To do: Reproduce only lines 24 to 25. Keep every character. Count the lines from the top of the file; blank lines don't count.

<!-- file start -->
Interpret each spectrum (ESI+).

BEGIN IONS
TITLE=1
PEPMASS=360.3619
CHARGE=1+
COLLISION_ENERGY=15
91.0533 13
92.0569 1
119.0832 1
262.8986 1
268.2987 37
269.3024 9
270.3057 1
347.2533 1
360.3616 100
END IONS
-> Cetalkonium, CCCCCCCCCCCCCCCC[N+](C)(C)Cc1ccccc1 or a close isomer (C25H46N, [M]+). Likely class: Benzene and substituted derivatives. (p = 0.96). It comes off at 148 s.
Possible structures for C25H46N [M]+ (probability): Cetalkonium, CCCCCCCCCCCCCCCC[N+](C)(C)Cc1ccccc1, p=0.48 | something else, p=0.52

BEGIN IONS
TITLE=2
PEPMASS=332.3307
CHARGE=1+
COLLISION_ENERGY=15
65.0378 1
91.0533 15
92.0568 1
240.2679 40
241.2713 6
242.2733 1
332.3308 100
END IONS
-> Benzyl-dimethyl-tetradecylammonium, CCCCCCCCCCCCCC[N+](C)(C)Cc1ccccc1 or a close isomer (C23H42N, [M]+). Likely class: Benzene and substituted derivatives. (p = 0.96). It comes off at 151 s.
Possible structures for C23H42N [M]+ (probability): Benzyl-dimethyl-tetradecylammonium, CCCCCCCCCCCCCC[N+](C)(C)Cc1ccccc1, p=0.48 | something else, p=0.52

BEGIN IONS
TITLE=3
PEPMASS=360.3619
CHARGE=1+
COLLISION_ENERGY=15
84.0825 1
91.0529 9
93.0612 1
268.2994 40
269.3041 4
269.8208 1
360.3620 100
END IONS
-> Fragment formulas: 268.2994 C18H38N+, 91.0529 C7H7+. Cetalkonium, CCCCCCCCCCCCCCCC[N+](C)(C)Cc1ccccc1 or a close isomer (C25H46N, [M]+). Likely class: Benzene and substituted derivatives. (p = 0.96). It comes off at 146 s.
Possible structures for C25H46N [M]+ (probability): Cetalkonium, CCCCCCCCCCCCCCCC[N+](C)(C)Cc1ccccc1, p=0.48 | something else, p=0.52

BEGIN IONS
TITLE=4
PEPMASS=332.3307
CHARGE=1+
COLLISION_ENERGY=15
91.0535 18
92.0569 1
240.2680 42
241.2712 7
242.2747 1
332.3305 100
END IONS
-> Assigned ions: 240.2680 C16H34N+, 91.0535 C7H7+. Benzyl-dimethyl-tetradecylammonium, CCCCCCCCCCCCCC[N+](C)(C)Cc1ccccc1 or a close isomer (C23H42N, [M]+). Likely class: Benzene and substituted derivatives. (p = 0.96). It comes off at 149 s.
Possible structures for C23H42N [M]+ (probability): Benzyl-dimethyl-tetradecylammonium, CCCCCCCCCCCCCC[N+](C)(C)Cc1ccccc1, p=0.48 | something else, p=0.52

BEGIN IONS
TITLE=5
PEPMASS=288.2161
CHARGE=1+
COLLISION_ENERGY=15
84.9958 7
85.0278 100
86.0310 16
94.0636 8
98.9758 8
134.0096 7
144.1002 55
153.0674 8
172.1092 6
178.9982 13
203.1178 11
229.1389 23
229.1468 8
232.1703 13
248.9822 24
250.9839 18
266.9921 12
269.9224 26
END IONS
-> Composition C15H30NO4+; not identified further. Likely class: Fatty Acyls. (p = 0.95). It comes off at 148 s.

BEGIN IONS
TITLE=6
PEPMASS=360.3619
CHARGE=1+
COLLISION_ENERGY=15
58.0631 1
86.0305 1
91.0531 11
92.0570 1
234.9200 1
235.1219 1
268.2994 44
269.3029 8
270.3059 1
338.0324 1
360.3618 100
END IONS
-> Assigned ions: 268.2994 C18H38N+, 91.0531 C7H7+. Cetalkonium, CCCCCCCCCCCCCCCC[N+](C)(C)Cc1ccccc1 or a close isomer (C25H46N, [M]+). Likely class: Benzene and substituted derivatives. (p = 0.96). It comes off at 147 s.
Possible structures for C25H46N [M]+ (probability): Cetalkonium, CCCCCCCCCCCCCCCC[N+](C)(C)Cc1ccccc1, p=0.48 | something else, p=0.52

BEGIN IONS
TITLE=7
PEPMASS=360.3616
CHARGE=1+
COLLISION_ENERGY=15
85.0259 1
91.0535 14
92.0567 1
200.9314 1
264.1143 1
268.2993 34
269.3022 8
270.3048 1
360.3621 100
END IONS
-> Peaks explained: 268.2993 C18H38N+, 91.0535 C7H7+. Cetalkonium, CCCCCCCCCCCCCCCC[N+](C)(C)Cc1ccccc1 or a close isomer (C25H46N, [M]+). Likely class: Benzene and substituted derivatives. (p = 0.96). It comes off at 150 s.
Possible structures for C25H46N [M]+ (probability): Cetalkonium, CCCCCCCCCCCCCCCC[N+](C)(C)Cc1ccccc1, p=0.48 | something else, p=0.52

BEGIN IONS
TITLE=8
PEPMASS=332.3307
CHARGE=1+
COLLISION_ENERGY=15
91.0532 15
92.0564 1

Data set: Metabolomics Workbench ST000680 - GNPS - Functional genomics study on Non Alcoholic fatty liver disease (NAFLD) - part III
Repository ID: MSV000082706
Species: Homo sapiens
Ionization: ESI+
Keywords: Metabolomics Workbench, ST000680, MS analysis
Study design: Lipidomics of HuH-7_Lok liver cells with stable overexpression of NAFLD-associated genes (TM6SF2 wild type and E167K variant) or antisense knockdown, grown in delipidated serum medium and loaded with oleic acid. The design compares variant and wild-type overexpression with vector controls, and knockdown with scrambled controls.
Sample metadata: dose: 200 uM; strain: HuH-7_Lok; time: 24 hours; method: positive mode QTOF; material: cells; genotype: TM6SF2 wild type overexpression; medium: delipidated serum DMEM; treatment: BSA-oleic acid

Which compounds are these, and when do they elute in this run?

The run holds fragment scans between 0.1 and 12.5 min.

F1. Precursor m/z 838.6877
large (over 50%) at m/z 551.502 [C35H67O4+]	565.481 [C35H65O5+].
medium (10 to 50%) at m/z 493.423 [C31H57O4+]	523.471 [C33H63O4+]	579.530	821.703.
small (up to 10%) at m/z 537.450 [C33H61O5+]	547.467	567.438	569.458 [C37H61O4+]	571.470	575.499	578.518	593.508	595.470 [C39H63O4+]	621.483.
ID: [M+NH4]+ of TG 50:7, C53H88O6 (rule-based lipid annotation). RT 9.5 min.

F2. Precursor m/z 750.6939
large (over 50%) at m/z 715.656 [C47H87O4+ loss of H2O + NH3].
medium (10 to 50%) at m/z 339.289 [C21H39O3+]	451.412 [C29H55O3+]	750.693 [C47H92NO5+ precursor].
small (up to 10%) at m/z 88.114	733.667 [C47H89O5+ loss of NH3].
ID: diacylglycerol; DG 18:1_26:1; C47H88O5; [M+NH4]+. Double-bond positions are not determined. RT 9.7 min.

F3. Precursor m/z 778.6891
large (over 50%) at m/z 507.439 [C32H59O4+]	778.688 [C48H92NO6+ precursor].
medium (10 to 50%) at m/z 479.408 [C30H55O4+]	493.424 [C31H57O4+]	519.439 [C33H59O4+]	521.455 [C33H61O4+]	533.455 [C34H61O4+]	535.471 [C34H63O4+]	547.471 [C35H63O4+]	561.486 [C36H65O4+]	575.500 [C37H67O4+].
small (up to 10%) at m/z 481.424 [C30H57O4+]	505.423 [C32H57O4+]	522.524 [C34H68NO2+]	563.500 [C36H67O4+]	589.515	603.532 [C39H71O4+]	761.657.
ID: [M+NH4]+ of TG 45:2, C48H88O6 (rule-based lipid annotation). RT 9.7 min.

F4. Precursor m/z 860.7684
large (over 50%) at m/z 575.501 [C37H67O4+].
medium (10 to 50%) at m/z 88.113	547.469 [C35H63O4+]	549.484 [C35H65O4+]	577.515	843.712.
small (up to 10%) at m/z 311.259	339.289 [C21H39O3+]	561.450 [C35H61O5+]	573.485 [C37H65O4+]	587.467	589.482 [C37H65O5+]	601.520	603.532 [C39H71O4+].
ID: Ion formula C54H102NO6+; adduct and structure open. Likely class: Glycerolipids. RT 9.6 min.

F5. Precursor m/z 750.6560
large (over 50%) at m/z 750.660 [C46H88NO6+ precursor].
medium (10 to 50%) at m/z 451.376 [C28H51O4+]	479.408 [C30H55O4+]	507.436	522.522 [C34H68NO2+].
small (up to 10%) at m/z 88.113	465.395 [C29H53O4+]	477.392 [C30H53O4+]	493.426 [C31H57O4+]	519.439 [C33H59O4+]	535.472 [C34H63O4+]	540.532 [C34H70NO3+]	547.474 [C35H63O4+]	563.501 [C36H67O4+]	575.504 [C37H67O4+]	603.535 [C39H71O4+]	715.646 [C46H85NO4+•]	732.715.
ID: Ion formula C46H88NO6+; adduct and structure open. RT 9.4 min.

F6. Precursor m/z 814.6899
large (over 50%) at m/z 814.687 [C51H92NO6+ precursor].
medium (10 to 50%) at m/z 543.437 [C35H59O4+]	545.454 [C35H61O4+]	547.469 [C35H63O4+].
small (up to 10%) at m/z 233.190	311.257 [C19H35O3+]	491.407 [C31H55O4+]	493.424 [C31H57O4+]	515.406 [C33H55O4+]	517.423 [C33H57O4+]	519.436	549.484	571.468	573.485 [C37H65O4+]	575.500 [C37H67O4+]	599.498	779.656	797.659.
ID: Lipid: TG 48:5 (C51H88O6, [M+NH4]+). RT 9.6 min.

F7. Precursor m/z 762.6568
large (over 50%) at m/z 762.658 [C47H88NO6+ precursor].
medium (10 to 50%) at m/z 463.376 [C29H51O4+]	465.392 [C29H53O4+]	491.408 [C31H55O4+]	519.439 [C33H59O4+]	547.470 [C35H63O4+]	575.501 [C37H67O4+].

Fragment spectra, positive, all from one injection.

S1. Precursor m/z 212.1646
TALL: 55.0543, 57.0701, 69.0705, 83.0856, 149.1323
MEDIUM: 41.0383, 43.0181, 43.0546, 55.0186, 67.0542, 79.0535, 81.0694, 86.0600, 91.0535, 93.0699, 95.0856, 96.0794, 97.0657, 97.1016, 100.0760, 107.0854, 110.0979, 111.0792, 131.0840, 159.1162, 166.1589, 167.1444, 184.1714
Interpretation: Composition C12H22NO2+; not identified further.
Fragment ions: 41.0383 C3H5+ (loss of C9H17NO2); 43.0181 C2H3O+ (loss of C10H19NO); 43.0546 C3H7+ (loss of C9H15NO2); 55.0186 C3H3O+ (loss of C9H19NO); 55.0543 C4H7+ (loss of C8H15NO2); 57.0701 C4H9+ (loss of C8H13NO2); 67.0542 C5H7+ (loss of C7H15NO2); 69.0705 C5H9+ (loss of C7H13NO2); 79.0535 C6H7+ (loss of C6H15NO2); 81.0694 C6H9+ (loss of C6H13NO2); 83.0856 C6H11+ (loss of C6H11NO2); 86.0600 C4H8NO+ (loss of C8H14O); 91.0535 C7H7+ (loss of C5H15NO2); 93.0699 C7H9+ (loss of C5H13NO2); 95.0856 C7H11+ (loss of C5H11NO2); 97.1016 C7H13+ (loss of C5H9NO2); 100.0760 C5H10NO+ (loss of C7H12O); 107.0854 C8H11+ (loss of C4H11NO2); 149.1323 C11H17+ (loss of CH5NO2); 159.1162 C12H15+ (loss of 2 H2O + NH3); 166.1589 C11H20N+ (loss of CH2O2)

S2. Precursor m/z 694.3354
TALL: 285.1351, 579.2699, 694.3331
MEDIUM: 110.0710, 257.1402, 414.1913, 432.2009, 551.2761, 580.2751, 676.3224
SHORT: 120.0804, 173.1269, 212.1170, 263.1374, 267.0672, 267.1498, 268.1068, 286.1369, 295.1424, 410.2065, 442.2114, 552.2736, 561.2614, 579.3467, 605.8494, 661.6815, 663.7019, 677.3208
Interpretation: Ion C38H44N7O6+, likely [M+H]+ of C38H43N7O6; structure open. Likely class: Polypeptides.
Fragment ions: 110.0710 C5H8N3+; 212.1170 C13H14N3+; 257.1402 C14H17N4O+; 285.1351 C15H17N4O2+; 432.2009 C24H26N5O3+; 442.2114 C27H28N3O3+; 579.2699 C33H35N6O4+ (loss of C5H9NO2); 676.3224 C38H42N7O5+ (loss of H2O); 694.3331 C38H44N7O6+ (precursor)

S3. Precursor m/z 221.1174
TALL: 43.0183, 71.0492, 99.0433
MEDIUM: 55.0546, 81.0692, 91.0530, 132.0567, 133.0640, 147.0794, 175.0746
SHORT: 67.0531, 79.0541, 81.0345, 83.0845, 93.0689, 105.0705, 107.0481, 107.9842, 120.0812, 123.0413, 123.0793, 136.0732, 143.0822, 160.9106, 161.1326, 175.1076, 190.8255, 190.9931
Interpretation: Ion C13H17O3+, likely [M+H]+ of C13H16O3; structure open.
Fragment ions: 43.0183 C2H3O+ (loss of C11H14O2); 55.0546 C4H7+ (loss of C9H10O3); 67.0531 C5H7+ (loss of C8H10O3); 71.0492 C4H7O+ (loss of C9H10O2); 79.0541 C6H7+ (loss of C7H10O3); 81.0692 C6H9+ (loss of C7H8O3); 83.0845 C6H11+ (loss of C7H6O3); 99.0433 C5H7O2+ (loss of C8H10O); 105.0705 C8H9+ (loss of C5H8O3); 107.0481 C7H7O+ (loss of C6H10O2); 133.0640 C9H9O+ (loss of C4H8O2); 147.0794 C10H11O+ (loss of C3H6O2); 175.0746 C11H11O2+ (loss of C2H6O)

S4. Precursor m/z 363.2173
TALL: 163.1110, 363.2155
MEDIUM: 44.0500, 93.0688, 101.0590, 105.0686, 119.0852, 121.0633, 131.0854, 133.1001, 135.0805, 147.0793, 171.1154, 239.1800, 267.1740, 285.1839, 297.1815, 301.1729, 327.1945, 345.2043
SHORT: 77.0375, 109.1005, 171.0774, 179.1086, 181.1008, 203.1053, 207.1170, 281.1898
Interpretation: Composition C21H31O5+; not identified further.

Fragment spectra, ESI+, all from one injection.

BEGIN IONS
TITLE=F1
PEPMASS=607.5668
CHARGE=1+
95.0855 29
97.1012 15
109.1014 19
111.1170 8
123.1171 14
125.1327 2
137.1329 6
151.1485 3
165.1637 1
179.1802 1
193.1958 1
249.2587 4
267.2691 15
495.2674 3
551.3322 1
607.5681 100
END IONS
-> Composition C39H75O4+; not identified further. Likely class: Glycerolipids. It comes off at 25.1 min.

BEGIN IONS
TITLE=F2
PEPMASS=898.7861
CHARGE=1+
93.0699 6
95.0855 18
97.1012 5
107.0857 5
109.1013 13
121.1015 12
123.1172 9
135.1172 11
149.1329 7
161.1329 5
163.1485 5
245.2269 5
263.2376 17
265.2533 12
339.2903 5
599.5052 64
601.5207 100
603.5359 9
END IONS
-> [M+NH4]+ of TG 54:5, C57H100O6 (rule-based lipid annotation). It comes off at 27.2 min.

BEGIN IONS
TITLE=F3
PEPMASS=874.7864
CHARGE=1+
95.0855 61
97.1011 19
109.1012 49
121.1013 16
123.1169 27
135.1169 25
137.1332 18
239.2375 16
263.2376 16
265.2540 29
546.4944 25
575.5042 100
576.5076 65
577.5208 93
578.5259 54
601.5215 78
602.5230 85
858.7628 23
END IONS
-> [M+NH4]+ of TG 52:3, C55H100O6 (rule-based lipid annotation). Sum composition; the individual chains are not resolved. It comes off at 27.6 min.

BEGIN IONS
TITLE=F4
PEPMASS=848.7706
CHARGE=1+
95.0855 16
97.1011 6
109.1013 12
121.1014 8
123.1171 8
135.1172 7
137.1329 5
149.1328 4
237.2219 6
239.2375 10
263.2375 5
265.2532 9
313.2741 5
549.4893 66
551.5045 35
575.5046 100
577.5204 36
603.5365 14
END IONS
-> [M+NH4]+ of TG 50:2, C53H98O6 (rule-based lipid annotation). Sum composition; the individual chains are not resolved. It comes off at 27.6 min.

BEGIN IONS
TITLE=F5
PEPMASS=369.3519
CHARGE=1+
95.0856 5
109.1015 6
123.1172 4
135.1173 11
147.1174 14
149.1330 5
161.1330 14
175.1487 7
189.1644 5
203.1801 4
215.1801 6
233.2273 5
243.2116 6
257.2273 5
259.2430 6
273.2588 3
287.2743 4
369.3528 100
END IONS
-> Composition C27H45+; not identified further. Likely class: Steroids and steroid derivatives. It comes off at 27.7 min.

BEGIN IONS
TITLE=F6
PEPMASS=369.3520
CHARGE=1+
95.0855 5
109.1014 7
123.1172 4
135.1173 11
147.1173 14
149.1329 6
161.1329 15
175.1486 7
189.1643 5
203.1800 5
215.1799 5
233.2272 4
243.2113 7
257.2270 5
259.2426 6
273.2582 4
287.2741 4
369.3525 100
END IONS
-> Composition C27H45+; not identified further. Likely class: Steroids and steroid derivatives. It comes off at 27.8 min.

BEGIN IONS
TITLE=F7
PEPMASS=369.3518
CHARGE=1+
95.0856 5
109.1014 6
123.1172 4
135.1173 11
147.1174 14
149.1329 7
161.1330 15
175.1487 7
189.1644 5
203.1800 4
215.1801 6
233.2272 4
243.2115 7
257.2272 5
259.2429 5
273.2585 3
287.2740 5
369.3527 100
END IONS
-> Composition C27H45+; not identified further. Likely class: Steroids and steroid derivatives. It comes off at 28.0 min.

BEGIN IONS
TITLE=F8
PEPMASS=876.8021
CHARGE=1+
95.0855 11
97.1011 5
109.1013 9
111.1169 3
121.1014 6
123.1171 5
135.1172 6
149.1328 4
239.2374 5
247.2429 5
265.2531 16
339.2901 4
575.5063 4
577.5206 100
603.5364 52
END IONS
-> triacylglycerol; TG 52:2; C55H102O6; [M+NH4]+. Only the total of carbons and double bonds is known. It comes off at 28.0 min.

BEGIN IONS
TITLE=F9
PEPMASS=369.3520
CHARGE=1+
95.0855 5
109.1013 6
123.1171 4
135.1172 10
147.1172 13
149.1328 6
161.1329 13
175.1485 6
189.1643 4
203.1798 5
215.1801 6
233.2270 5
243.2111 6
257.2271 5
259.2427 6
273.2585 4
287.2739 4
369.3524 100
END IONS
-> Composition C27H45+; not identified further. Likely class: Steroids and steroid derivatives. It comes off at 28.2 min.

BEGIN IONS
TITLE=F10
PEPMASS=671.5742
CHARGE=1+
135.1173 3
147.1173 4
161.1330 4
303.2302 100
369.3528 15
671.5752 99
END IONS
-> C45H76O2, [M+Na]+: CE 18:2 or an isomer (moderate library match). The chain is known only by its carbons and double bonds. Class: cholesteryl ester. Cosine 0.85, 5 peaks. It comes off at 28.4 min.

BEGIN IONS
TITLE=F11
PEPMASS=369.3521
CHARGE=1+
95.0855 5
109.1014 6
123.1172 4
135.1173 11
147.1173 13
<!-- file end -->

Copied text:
65.0378 1
91.0533 15